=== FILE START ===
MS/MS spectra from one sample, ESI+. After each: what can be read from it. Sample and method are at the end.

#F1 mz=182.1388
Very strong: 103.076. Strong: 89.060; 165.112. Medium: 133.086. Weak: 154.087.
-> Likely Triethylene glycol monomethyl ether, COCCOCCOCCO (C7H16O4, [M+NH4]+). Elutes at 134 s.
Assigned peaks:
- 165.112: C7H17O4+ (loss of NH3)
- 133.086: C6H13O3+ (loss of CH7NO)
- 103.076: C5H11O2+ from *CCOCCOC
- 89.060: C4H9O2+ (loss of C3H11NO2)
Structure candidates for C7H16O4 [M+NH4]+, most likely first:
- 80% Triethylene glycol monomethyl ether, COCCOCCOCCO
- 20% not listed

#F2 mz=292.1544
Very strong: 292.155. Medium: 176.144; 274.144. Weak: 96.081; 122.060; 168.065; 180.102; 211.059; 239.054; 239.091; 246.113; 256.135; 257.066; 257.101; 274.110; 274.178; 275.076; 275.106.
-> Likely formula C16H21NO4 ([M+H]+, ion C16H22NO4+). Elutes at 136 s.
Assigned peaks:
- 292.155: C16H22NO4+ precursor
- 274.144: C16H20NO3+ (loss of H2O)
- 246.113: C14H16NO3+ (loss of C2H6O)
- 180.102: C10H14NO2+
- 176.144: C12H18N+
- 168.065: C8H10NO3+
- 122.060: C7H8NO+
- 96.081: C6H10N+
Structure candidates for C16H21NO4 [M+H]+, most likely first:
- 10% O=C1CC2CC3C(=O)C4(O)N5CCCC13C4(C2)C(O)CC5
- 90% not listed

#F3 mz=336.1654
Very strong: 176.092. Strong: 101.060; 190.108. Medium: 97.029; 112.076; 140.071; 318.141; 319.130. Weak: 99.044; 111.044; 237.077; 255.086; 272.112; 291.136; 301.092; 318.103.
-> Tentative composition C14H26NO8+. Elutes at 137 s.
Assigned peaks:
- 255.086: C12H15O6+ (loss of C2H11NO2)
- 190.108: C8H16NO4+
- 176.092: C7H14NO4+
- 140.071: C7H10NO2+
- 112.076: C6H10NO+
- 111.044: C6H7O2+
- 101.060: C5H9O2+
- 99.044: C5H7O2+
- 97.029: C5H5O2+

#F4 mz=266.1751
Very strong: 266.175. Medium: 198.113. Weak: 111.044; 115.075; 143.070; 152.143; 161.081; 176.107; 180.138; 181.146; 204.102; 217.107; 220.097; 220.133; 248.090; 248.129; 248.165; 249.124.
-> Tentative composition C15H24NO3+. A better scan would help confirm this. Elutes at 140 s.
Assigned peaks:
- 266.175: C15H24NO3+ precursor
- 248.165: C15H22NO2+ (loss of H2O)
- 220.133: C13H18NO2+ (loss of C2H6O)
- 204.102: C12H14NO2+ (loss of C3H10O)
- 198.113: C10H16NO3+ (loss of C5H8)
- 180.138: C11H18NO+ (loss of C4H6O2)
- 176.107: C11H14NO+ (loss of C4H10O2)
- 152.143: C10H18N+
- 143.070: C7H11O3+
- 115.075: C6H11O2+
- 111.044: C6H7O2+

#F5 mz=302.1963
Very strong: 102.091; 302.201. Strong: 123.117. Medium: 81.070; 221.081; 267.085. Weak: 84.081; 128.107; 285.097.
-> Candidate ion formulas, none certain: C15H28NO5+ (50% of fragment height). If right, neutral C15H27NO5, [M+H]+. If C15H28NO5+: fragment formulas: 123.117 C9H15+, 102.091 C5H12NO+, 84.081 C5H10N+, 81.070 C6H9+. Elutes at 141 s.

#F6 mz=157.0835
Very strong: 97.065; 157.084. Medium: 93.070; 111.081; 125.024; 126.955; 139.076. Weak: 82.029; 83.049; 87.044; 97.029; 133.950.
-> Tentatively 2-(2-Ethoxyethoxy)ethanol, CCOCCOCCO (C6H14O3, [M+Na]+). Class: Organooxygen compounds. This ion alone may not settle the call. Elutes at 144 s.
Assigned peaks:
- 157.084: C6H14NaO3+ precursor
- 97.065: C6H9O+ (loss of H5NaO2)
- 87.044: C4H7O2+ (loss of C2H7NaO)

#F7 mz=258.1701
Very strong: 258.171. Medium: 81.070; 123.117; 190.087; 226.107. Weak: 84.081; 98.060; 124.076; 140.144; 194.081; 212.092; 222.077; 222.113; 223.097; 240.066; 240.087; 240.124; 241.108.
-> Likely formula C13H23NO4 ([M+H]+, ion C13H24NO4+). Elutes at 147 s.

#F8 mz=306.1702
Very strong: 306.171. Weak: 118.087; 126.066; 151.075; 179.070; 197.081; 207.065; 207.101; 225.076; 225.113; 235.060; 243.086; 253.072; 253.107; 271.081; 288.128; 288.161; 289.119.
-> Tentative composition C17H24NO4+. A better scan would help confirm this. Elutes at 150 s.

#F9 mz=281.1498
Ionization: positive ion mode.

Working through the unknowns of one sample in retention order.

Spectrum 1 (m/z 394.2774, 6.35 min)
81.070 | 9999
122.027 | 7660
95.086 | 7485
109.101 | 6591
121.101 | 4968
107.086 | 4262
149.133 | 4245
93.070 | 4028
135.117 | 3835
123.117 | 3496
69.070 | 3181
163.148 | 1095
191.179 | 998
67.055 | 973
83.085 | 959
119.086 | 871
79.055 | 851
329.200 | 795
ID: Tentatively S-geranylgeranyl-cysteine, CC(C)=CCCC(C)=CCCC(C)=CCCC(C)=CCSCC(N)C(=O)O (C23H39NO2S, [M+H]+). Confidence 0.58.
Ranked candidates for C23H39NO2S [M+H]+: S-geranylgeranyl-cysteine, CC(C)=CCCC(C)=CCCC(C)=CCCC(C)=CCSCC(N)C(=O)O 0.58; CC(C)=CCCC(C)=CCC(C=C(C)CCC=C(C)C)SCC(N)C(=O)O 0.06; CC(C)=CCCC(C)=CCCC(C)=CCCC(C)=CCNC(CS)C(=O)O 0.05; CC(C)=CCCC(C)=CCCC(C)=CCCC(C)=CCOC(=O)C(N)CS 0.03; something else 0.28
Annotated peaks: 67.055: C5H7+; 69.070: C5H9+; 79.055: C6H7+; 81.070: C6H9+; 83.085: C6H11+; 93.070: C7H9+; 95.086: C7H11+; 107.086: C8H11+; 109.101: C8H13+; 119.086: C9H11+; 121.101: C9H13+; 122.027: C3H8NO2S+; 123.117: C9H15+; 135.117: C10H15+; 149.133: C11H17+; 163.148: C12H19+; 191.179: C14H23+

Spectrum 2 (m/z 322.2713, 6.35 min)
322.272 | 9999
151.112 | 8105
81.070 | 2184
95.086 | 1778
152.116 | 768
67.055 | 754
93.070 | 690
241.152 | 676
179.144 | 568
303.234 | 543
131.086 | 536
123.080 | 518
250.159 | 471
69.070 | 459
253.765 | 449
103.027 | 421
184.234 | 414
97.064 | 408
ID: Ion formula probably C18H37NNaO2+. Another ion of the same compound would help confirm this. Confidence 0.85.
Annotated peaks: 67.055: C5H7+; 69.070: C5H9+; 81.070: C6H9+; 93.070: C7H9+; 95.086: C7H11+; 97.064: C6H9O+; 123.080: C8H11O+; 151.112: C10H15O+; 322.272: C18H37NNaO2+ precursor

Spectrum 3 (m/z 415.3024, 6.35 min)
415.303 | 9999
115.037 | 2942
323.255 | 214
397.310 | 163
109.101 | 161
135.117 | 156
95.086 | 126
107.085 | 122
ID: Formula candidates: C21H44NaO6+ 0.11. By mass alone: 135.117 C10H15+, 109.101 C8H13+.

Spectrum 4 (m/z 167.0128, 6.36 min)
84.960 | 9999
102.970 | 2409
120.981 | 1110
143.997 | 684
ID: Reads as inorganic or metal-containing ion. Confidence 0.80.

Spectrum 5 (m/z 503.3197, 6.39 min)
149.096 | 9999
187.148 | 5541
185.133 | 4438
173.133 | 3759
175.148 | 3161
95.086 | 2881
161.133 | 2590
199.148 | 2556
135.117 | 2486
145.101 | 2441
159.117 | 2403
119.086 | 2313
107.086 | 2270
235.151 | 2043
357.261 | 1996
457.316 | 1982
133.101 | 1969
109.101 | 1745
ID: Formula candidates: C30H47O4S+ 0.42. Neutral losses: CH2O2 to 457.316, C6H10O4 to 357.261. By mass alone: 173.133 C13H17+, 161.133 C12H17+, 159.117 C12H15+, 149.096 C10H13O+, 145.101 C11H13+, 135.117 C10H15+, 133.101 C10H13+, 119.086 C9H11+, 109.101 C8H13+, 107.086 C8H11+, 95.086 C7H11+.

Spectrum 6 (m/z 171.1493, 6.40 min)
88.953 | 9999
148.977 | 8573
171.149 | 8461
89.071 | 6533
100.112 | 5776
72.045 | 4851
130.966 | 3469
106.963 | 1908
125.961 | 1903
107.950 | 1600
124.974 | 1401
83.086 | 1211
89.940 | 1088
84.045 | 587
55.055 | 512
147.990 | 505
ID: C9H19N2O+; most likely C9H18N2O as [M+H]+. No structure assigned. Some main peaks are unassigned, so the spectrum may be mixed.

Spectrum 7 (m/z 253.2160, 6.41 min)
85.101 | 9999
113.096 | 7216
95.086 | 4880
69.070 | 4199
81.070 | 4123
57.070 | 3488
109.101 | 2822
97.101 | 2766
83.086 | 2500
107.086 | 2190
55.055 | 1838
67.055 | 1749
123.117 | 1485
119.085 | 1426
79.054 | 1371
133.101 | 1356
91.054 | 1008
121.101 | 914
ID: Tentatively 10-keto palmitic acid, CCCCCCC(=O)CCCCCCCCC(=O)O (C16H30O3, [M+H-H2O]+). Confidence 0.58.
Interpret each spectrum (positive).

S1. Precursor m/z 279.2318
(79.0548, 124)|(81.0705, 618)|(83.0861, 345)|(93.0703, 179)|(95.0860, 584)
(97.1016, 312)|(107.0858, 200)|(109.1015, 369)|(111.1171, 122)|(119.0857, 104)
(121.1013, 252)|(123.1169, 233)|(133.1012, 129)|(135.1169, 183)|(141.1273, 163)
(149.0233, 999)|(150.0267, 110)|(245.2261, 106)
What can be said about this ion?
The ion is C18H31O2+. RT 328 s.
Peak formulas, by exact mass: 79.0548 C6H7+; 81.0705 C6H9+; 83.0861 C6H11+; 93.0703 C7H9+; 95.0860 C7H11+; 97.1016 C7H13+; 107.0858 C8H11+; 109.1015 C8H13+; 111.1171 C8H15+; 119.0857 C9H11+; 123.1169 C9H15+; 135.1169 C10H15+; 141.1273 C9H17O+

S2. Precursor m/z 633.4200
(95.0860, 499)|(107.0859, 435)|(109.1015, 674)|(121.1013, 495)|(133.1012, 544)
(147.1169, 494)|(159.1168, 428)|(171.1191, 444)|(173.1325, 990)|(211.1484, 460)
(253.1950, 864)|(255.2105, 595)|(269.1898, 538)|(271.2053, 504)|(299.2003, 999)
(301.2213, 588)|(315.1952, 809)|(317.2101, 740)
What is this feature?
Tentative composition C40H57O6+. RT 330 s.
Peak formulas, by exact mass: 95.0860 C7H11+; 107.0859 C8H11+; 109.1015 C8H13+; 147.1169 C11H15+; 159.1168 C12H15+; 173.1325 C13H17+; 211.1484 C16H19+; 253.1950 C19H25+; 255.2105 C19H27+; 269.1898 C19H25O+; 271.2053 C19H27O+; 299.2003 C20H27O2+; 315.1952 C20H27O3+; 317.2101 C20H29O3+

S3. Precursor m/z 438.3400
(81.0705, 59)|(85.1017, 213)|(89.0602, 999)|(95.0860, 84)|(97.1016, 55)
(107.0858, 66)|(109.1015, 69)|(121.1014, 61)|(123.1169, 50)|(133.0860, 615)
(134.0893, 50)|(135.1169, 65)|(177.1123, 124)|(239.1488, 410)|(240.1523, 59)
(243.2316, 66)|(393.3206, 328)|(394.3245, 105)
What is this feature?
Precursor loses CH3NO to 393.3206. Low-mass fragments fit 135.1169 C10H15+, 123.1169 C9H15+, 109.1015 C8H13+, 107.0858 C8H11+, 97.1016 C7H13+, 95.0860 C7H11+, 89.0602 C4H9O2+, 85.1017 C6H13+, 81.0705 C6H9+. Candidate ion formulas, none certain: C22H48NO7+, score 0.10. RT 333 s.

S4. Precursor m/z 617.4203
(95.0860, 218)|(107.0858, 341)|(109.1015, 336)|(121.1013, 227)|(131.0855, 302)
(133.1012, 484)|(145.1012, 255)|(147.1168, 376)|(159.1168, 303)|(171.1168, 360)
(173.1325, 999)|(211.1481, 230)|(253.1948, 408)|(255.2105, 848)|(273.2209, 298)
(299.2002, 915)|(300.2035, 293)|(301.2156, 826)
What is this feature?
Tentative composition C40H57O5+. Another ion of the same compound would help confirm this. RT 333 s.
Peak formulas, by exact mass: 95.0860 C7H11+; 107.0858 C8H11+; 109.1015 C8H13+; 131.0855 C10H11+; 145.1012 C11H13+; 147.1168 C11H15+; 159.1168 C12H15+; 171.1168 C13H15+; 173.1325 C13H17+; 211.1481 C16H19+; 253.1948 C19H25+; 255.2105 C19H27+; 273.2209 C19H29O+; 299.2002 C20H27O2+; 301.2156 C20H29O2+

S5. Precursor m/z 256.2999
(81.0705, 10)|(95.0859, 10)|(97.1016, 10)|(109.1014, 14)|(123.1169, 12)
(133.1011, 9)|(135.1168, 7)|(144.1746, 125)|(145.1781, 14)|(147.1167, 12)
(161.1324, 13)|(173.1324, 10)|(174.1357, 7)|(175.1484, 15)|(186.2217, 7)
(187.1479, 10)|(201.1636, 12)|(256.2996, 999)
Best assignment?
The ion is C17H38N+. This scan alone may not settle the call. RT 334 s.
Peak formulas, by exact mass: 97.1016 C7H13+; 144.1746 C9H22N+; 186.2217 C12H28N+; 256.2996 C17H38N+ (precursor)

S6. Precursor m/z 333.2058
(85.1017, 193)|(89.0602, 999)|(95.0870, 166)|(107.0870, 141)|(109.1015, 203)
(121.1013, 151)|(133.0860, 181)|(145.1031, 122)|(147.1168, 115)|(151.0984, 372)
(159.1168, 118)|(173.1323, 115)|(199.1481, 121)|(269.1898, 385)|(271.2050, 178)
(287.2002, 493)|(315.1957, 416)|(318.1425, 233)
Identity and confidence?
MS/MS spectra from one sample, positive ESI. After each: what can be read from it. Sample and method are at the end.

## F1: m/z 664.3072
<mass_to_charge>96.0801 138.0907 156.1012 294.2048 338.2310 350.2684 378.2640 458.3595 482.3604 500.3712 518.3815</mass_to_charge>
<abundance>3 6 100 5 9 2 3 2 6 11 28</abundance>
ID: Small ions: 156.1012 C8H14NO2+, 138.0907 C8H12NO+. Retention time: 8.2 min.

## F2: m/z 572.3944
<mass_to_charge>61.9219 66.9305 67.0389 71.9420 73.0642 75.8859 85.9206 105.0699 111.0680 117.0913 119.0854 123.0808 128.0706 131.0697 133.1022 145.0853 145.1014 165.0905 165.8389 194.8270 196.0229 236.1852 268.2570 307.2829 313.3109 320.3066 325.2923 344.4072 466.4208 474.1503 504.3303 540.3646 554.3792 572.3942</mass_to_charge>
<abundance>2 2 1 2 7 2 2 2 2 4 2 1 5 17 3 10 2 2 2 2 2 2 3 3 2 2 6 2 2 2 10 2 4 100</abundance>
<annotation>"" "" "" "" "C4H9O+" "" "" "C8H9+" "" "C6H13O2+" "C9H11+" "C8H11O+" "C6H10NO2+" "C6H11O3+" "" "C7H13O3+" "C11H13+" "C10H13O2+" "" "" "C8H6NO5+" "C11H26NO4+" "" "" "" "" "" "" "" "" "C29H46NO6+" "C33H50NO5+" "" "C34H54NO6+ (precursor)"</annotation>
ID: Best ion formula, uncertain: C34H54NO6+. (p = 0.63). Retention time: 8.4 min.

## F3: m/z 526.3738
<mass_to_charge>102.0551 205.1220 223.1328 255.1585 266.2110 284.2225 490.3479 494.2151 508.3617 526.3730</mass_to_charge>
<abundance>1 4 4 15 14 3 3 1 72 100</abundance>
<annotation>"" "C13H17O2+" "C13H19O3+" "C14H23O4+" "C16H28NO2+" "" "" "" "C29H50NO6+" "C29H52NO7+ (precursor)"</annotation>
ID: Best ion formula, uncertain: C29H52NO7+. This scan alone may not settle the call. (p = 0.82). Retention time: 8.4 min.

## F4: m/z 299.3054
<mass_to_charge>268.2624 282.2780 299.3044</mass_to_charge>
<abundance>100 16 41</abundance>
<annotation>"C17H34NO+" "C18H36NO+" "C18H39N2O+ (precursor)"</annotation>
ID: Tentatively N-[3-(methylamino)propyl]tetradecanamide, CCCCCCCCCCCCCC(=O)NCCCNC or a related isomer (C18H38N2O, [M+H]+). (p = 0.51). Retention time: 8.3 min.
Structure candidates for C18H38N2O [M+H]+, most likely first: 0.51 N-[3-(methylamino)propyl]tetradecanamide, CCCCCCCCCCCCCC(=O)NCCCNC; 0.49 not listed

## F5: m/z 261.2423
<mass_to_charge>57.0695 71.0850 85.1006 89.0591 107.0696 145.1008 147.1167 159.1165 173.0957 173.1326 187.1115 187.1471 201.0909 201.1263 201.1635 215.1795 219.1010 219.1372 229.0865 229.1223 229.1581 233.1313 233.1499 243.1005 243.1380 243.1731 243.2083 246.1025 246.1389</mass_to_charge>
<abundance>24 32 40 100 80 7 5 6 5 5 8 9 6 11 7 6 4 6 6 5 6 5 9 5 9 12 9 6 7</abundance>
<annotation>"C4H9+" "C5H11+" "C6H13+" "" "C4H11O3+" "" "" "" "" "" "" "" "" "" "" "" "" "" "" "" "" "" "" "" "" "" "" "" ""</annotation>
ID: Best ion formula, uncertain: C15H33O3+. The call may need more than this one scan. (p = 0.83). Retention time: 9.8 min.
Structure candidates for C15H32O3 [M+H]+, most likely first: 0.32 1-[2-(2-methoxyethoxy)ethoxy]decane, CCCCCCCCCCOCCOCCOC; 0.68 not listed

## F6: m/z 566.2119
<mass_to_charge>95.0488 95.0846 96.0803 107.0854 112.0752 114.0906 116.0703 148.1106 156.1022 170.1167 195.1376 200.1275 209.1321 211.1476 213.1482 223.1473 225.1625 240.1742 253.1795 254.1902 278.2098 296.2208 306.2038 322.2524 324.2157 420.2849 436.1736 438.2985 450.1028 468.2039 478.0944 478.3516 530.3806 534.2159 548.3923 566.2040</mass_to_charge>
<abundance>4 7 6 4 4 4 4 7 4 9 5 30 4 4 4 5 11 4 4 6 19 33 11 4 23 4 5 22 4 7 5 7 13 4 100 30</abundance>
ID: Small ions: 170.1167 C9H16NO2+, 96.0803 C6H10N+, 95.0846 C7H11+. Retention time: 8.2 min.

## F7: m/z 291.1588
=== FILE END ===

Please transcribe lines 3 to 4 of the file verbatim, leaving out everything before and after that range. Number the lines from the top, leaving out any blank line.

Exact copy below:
Very strong: 103.076. Strong: 89.060; 165.112. Medium: 133.086. Weak: 154.087.
-> Likely Triethylene glycol monomethyl ether, COCCOCCOCCO (C7H16O4, [M+NH4]+). Elutes at 134 s.